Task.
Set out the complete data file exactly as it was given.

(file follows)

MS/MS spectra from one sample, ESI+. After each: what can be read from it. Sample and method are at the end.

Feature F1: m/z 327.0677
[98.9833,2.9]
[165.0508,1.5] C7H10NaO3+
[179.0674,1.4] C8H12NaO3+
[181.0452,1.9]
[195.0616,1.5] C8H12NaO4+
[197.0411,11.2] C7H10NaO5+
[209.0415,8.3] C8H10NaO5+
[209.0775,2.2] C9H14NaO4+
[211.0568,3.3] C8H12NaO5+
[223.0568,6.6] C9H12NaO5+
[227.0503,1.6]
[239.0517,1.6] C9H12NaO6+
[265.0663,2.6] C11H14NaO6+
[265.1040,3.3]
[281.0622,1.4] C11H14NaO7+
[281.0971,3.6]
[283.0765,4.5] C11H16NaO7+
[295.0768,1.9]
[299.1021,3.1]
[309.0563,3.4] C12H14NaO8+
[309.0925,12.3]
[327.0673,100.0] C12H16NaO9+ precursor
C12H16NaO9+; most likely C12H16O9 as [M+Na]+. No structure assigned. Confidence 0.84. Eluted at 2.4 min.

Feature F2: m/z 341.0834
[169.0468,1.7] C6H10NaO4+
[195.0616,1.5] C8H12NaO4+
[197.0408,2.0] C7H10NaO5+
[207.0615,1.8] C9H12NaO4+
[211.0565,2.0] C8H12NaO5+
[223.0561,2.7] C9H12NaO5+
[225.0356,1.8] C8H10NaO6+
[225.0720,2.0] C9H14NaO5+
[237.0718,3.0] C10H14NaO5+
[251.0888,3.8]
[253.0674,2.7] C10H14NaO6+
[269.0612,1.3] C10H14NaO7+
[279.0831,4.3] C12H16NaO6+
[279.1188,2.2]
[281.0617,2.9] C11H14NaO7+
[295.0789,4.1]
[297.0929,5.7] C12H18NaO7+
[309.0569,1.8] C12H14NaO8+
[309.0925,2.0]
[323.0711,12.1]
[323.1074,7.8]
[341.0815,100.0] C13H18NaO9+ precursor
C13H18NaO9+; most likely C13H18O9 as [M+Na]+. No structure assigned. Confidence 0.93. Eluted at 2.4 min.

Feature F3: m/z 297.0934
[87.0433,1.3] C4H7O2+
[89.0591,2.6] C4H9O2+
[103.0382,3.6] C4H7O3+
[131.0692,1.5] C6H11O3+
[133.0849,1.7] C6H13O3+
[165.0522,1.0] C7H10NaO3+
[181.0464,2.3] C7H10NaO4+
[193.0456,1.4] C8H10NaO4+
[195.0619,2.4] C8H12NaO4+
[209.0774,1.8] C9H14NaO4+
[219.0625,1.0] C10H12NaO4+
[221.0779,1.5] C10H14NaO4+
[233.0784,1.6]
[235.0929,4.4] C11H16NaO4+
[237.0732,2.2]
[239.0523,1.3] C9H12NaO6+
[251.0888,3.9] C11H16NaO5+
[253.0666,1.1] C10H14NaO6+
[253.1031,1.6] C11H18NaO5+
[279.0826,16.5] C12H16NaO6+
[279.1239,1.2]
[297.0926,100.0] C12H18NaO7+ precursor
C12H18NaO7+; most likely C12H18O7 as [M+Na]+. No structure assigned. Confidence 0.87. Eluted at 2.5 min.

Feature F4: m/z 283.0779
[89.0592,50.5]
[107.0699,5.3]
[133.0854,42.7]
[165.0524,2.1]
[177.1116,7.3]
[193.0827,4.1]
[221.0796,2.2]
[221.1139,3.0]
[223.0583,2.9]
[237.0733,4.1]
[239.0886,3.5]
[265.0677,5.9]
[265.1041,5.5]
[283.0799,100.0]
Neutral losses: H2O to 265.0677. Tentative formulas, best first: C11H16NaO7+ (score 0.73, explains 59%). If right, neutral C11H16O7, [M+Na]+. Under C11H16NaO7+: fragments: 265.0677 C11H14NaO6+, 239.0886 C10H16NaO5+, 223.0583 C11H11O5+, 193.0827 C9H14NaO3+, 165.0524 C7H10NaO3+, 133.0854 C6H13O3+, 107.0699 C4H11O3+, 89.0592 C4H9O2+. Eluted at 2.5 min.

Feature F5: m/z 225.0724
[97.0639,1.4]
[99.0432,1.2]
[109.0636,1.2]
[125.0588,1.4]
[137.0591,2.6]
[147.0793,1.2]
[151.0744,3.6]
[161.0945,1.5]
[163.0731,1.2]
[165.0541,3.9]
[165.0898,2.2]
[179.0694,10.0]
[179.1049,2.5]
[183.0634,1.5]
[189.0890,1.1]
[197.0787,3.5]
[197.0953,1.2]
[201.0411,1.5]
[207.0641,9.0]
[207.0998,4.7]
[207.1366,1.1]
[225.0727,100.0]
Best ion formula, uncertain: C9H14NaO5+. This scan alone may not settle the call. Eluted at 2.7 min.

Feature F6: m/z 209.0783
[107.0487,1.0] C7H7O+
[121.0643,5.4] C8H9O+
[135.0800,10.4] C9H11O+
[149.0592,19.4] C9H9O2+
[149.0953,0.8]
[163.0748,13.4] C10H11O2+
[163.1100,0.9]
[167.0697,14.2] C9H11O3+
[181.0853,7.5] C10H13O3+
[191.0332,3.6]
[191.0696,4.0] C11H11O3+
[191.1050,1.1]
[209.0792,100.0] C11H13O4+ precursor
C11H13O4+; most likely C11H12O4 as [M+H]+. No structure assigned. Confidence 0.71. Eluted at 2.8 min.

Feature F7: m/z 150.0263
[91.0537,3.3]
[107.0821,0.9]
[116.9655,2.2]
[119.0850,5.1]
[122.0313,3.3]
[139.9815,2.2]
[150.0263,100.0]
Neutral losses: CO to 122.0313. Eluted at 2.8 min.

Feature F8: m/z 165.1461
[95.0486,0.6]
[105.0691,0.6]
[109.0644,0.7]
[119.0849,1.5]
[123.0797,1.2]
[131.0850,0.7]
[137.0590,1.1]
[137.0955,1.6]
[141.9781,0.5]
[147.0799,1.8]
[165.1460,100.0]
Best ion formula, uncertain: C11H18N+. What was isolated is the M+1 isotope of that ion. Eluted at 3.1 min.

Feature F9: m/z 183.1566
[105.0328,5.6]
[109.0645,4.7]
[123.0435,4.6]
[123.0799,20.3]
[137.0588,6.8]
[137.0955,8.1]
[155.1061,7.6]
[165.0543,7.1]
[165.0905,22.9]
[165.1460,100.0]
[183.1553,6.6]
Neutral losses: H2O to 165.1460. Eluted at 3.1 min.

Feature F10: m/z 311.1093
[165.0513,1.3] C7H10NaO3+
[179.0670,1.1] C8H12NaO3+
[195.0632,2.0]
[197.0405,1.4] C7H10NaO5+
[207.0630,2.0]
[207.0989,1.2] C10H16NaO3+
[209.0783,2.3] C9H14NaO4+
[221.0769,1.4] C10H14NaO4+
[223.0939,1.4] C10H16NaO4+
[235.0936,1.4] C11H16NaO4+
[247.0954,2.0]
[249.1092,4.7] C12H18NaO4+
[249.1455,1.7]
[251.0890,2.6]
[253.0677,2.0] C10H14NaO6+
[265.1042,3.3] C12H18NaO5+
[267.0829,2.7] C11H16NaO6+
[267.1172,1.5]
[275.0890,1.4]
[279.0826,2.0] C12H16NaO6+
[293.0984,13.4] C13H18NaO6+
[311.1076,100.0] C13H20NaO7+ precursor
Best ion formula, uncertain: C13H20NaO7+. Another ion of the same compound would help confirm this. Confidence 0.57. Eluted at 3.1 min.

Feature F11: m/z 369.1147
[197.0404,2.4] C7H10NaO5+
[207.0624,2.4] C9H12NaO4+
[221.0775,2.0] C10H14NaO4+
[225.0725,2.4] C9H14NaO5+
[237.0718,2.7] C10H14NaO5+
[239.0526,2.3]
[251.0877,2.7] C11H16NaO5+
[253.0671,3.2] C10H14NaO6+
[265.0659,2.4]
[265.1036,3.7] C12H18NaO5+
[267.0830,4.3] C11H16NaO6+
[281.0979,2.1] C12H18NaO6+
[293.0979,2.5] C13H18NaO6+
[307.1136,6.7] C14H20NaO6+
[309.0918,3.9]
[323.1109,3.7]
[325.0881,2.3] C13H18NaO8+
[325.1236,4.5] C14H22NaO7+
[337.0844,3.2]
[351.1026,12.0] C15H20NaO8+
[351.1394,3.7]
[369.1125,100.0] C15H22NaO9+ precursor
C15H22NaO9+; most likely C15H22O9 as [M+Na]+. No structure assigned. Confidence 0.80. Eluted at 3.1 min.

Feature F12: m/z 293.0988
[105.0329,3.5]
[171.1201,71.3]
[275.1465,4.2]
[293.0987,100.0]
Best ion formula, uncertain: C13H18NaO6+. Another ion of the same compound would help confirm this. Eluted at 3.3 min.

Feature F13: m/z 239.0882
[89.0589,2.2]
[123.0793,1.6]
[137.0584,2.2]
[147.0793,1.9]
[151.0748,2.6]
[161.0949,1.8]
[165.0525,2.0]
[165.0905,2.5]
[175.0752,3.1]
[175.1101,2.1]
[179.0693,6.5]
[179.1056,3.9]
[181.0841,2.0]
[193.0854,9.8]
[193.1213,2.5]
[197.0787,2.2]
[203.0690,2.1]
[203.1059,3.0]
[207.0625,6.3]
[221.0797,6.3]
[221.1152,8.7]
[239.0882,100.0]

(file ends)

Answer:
MS/MS spectra from one sample, ESI+. After each: what can be read from it. Sample and method are at the end.

Feature F1: m/z 327.0677
[98.9833,2.9]
[165.0508,1.5] C7H10NaO3+
[179.0674,1.4] C8H12NaO3+
[181.0452,1.9]
[195.0616,1.5] C8H12NaO4+
[197.0411,11.2] C7H10NaO5+
[209.0415,8.3] C8H10NaO5+
[209.0775,2.2] C9H14NaO4+
[211.0568,3.3] C8H12NaO5+
[223.0568,6.6] C9H12NaO5+
[227.0503,1.6]
[239.0517,1.6] C9H12NaO6+
[265.0663,2.6] C11H14NaO6+
[265.1040,3.3]
[281.0622,1.4] C11H14NaO7+
[281.0971,3.6]
[283.0765,4.5] C11H16NaO7+
[295.0768,1.9]
[299.1021,3.1]
[309.0563,3.4] C12H14NaO8+
[309.0925,12.3]
[327.0673,100.0] C12H16NaO9+ precursor
C12H16NaO9+; most likely C12H16O9 as [M+Na]+. No structure assigned. Confidence 0.84. Eluted at 2.4 min.

Feature F2: m/z 341.0834
[169.0468,1.7] C6H10NaO4+
[195.0616,1.5] C8H12NaO4+
[197.0408,2.0] C7H10NaO5+
[207.0615,1.8] C9H12NaO4+
[211.0565,2.0] C8H12NaO5+
[223.0561,2.7] C9H12NaO5+
[225.0356,1.8] C8H10NaO6+
[225.0720,2.0] C9H14NaO5+
[237.0718,3.0] C10H14NaO5+
[251.0888,3.8]
[253.0674,2.7] C10H14NaO6+
[269.0612,1.3] C10H14NaO7+
[279.0831,4.3] C12H16NaO6+
[279.1188,2.2]
[281.0617,2.9] C11H14NaO7+
[295.0789,4.1]
[297.0929,5.7] C12H18NaO7+
[309.0569,1.8] C12H14NaO8+
[309.0925,2.0]
[323.0711,12.1]
[323.1074,7.8]
[341.0815,100.0] C13H18NaO9+ precursor
C13H18NaO9+; most likely C13H18O9 as [M+Na]+. No structure assigned. Confidence 0.93. Eluted at 2.4 min.

Feature F3: m/z 297.0934
[87.0433,1.3] C4H7O2+
[89.0591,2.6] C4H9O2+
[103.0382,3.6] C4H7O3+
[131.0692,1.5] C6H11O3+
[133.0849,1.7] C6H13O3+
[165.0522,1.0] C7H10NaO3+
[181.0464,2.3] C7H10NaO4+
[193.0456,1.4] C8H10NaO4+
[195.0619,2.4] C8H12NaO4+
[209.0774,1.8] C9H14NaO4+
[219.0625,1.0] C10H12NaO4+
[221.0779,1.5] C10H14NaO4+
[233.0784,1.6]
[235.0929,4.4] C11H16NaO4+
[237.0732,2.2]
[239.0523,1.3] C9H12NaO6+
[251.0888,3.9] C11H16NaO5+
[253.0666,1.1] C10H14NaO6+
[253.1031,1.6] C11H18NaO5+
[279.0826,16.5] C12H16NaO6+
[279.1239,1.2]
[297.0926,100.0] C12H18NaO7+ precursor
C12H18NaO7+; most likely C12H18O7 as [M+Na]+. No structure assigned. Confidence 0.87. Eluted at 2.5 min.

Feature F4: m/z 283.0779
[89.0592,50.5]
[107.0699,5.3]
[133.0854,42.7]
[165.0524,2.1]
[177.1116,7.3]
[193.0827,4.1]
[221.0796,2.2]
[221.1139,3.0]
[223.0583,2.9]
[237.0733,4.1]
[239.0886,3.5]
[265.0677,5.9]
[265.1041,5.5]
[283.0799,100.0]
Neutral losses: H2O to 265.0677. Tentative formulas, best first: C11H16NaO7+ (score 0.73, explains 59%). If right, neutral C11H16O7, [M+Na]+. Under C11H16NaO7+: fragments: 265.0677 C11H14NaO6+, 239.0886 C10H16NaO5+, 223.0583 C11H11O5+, 193.0827 C9H14NaO3+, 165.0524 C7H10NaO3+, 133.0854 C6H13O3+, 107.0699 C4H11O3+, 89.0592 C4H9O2+. Eluted at 2.5 min.

Feature F5: m/z 225.0724
[97.0639,1.4]
[99.0432,1.2]
[109.0636,1.2]
[125.0588,1.4]
[137.0591,2.6]
[147.0793,1.2]
[151.0744,3.6]
[161.0945,1.5]
[163.0731,1.2]
[165.0541,3.9]
[165.0898,2.2]
[179.0694,10.0]
[179.1049,2.5]
[183.0634,1.5]
[189.0890,1.1]
[197.0787,3.5]
[197.0953,1.2]
[201.0411,1.5]
[207.0641,9.0]
[207.0998,4.7]
[207.1366,1.1]
[225.0727,100.0]
Best ion formula, uncertain: C9H14NaO5+. This scan alone may not settle the call. Eluted at 2.7 min.

Feature F6: m/z 209.0783
[107.0487,1.0] C7H7O+
[121.0643,5.4] C8H9O+
[135.0800,10.4] C9H11O+
[149.0592,19.4] C9H9O2+
[149.0953,0.8]
[163.0748,13.4] C10H11O2+
[163.1100,0.9]
[167.0697,14.2] C9H11O3+
[181.0853,7.5] C10H13O3+
[191.0332,3.6]
[191.0696,4.0] C11H11O3+
[191.1050,1.1]
[209.0792,100.0] C11H13O4+ precursor
C11H13O4+; most likely C11H12O4 as [M+H]+. No structure assigned. Confidence 0.71. Eluted at 2.8 min.

Feature F7: m/z 150.0263
[91.0537,3.3]
[107.0821,0.9]
[116.9655,2.2]
[119.0850,5.1]
[122.0313,3.3]
[139.9815,2.2]
[150.0263,100.0]
Neutral losses: CO to 122.0313. Eluted at 2.8 min.

Feature F8: m/z 165.1461
[95.0486,0.6]
[105.0691,0.6]
[109.0644,0.7]
[119.0849,1.5]
[123.0797,1.2]
[131.0850,0.7]
[137.0590,1.1]
[137.0955,1.6]
[141.9781,0.5]
[147.0799,1.8]
[165.1460,100.0]
Best ion formula, uncertain: C11H18N+. What was isolated is the M+1 isotope of that ion. Eluted at 3.1 min.

Feature F9: m/z 183.1566
[105.0328,5.6]
[109.0645,4.7]
[123.0435,4.6]
[123.0799,20.3]
[137.0588,6.8]
[137.0955,8.1]
[155.1061,7.6]
[165.0543,7.1]
[165.0905,22.9]
[165.1460,100.0]
[183.1553,6.6]
Neutral losses: H2O to 165.1460. Eluted at 3.1 min.

Feature F10: m/z 311.1093
[165.0513,1.3] C7H10NaO3+
[179.0670,1.1] C8H12NaO3+
[195.0632,2.0]
[197.0405,1.4] C7H10NaO5+
[207.0630,2.0]
[207.0989,1.2] C10H16NaO3+
[209.0783,2.3] C9H14NaO4+
[221.0769,1.4] C10H14NaO4+
[223.0939,1.4] C10H16NaO4+
[235.0936,1.4] C11H16NaO4+
[247.0954,2.0]
[249.1092,4.7] C12H18NaO4+
[249.1455,1.7]
[251.0890,2.6]
[253.0677,2.0] C10H14NaO6+
[265.1042,3.3] C12H18NaO5+
[267.0829,2.7] C11H16NaO6+
[267.1172,1.5]
[275.0890,1.4]
[279.0826,2.0] C12H16NaO6+
[293.0984,13.4] C13H18NaO6+
[311.1076,100.0] C13H20NaO7+ precursor
Best ion formula, uncertain: C13H20NaO7+. Another ion of the same compound would help confirm this. Confidence 0.57. Eluted at 3.1 min.

Feature F11: m/z 369.1147
[197.0404,2.4] C7H10NaO5+
[207.0624,2.4] C9H12NaO4+
[221.0775,2.0] C10H14NaO4+
[225.0725,2.4] C9H14NaO5+
[237.0718,2.7] C10H14NaO5+
[239.0526,2.3]
[251.0877,2.7] C11H16NaO5+
[253.0671,3.2] C10H14NaO6+
[265.0659,2.4]
[265.1036,3.7] C12H18NaO5+
[267.0830,4.3] C11H16NaO6+
[281.0979,2.1] C12H18NaO6+
[293.0979,2.5] C13H18NaO6+
[307.1136,6.7] C14H20NaO6+
[309.0918,3.9]
[323.1109,3.7]
[325.0881,2.3] C13H18NaO8+
[325.1236,4.5] C14H22NaO7+
[337.0844,3.2]
[351.1026,12.0] C15H20NaO8+
[351.1394,3.7]
[369.1125,100.0] C15H22NaO9+ precursor
C15H22NaO9+; most likely C15H22O9 as [M+Na]+. No structure assigned. Confidence 0.80. Eluted at 3.1 min.

Feature F12: m/z 293.0988
[105.0329,3.5]
[171.1201,71.3]
[275.1465,4.2]
[293.0987,100.0]
Best ion formula, uncertain: C13H18NaO6+. Another ion of the same compound would help confirm this. Eluted at 3.3 min.

Feature F13: m/z 239.0882
[89.0589,2.2]
[123.0793,1.6]
[137.0584,2.2]
[147.0793,1.9]
[151.0748,2.6]
[161.0949,1.8]
[165.0525,2.0]
[165.0905,2.5]
[175.0752,3.1]
[175.1101,2.1]
[179.0693,6.5]
[179.1056,3.9]
[181.0841,2.0]
[193.0854,9.8]
[193.1213,2.5]
[197.0787,2.2]
[203.0690,2.1]
[203.1059,3.0]
[207.0625,6.3]
[221.0797,6.3]
[221.1152,8.7]
[239.0882,100.0]